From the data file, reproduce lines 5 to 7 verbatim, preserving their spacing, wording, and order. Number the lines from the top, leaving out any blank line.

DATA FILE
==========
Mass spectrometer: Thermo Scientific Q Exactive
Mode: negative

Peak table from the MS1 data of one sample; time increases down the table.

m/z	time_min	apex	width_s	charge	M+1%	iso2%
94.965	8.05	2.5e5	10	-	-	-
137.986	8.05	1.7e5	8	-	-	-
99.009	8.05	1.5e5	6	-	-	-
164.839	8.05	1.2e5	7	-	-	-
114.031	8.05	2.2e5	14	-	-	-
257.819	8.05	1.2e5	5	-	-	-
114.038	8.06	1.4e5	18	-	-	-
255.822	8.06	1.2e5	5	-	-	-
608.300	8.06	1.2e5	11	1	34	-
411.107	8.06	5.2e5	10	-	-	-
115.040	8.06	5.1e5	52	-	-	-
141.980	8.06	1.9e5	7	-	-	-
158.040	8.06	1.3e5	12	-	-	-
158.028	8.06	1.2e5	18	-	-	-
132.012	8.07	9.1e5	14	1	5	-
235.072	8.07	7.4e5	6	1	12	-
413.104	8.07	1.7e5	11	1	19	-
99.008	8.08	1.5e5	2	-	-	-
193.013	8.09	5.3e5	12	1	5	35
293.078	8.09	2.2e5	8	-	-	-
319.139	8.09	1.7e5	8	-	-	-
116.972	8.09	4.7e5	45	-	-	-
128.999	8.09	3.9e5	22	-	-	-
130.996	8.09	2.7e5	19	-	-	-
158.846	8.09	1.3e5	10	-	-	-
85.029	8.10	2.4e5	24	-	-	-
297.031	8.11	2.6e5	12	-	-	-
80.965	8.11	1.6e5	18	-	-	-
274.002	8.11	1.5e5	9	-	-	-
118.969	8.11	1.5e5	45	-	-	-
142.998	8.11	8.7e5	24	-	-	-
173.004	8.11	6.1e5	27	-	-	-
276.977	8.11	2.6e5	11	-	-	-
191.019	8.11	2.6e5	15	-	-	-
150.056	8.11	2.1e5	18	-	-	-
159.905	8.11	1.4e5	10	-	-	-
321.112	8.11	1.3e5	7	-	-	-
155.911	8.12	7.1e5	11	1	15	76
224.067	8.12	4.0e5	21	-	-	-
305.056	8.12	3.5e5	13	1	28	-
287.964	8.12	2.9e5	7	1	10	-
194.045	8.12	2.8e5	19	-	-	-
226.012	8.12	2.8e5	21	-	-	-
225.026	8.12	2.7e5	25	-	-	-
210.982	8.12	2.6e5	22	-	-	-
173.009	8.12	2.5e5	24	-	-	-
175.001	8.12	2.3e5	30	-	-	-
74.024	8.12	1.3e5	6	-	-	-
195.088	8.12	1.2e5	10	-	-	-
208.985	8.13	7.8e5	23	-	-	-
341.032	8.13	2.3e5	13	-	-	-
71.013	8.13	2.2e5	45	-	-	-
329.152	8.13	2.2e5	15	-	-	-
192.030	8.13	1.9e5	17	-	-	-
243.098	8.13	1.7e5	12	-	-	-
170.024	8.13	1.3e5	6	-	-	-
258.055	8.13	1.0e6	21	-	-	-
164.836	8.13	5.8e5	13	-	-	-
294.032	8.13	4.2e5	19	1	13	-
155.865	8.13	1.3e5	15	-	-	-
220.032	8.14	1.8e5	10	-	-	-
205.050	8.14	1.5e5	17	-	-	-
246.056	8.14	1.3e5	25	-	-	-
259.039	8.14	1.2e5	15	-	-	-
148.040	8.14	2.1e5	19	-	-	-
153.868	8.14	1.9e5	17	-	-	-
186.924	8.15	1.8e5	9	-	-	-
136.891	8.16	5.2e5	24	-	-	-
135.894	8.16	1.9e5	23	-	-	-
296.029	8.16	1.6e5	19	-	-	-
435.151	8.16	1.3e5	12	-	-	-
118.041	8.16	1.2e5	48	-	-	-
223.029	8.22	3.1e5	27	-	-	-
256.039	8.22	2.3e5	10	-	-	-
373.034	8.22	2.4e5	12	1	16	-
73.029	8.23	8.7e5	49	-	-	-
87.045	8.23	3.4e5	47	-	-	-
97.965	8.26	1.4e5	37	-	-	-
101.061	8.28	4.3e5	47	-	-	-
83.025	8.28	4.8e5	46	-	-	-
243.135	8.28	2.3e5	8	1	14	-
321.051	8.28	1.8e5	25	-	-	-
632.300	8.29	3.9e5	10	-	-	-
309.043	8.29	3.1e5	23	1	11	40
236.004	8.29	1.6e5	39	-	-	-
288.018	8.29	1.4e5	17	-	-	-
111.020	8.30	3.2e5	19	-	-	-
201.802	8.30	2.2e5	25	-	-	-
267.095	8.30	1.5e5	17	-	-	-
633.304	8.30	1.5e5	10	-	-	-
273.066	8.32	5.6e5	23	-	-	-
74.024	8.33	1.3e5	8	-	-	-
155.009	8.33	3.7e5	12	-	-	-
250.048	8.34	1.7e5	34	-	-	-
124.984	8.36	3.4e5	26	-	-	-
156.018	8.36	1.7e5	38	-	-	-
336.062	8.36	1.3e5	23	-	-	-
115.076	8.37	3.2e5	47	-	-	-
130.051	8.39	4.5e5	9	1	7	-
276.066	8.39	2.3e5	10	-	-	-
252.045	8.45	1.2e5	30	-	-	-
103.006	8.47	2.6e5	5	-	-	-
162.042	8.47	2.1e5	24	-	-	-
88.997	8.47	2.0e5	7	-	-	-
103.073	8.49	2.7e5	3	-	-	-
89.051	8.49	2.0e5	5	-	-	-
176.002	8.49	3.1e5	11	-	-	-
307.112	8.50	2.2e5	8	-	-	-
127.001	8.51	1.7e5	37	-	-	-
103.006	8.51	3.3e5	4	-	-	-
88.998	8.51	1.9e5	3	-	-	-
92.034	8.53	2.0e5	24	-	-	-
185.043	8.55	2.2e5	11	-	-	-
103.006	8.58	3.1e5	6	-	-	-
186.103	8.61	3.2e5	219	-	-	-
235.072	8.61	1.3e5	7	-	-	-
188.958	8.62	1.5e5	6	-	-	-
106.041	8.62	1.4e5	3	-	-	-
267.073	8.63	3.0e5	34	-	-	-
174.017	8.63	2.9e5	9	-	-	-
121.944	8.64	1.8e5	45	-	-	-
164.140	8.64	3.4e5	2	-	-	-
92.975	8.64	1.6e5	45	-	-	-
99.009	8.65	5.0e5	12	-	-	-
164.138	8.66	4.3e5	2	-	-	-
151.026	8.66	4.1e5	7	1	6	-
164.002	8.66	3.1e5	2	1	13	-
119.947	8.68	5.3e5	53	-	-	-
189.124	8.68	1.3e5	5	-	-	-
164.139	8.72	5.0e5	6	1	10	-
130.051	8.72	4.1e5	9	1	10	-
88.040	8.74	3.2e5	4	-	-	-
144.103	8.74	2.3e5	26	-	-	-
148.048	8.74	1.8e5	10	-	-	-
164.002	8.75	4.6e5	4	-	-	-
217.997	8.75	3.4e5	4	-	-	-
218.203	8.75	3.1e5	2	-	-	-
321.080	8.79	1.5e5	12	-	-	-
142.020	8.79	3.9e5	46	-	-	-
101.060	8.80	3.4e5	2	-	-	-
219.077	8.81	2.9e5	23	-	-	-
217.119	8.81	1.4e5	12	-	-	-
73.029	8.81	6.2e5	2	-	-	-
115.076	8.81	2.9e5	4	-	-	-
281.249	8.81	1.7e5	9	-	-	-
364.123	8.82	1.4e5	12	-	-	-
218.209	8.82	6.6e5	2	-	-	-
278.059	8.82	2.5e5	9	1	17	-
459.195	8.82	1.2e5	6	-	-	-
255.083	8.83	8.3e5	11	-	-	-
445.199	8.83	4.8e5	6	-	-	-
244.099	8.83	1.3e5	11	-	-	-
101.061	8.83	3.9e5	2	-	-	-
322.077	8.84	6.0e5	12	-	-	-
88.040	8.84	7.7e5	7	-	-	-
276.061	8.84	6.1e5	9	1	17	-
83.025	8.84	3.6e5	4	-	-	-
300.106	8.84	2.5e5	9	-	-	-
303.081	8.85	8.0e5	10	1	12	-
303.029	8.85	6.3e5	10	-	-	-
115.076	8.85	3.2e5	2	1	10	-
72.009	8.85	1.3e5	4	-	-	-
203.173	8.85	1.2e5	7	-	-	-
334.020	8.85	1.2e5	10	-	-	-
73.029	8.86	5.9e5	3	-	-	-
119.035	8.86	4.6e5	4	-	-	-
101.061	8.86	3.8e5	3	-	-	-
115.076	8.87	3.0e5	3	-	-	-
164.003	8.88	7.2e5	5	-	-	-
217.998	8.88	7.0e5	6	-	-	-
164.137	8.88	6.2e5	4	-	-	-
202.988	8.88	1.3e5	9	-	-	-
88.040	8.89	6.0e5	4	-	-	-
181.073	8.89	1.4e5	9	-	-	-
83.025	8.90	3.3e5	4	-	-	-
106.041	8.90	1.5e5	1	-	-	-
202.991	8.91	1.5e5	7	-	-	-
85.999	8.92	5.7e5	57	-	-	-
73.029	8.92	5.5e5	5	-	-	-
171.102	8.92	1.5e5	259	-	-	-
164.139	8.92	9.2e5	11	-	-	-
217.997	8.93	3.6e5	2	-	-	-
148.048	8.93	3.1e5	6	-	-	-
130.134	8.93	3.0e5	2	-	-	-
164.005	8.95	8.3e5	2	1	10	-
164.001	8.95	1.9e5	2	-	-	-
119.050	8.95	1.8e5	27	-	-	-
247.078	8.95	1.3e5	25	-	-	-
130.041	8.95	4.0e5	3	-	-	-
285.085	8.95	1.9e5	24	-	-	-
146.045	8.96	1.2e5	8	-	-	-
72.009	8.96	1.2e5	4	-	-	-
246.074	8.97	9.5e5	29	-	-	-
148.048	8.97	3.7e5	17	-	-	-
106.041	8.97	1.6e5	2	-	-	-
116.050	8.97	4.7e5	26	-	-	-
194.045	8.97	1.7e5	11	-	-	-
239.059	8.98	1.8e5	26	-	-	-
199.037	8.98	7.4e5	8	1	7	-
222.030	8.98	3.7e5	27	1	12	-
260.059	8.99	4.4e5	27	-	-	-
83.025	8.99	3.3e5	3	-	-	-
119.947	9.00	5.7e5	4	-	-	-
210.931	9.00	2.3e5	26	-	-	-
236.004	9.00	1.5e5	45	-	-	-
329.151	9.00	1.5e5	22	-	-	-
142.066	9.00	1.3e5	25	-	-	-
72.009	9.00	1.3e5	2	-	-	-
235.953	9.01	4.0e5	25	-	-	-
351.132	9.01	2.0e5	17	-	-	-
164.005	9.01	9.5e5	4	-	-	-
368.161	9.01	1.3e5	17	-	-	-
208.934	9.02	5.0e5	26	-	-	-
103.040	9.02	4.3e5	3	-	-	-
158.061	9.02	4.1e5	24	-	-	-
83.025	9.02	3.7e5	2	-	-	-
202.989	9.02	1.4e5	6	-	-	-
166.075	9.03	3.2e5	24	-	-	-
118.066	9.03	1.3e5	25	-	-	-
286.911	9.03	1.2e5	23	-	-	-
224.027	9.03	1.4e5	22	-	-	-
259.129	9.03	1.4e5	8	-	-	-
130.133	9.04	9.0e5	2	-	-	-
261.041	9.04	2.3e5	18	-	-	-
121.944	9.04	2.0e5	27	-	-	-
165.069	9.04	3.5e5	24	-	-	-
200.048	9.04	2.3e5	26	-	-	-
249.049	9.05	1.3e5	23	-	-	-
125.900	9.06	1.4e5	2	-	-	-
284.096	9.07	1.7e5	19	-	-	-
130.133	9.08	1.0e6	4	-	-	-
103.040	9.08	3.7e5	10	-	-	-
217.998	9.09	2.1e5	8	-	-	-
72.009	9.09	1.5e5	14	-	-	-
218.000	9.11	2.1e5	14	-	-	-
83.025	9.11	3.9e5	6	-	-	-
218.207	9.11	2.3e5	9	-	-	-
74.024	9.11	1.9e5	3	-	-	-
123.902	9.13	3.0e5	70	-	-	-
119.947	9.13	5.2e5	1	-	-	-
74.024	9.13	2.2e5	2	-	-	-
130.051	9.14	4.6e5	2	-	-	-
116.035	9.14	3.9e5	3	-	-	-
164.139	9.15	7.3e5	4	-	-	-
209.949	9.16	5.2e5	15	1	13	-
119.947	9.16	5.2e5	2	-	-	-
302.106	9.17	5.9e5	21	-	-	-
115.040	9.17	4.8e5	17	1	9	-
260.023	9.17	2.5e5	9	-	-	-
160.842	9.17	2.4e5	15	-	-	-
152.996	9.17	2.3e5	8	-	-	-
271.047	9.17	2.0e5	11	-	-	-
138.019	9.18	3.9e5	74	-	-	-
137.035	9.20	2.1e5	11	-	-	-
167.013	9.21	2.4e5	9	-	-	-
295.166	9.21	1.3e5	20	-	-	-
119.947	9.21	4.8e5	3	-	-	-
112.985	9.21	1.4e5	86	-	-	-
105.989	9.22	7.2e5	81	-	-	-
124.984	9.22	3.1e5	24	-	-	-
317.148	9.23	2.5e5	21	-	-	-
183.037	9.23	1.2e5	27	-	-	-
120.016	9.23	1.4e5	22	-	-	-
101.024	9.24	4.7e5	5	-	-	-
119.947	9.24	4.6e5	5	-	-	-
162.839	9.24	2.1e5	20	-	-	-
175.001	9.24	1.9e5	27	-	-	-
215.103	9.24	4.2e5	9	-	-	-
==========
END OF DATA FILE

94.965	8.05	2.5e5	10	-	-	-
137.986	8.05	1.7e5	8	-	-	-
99.009	8.05	1.5e5	6	-	-	-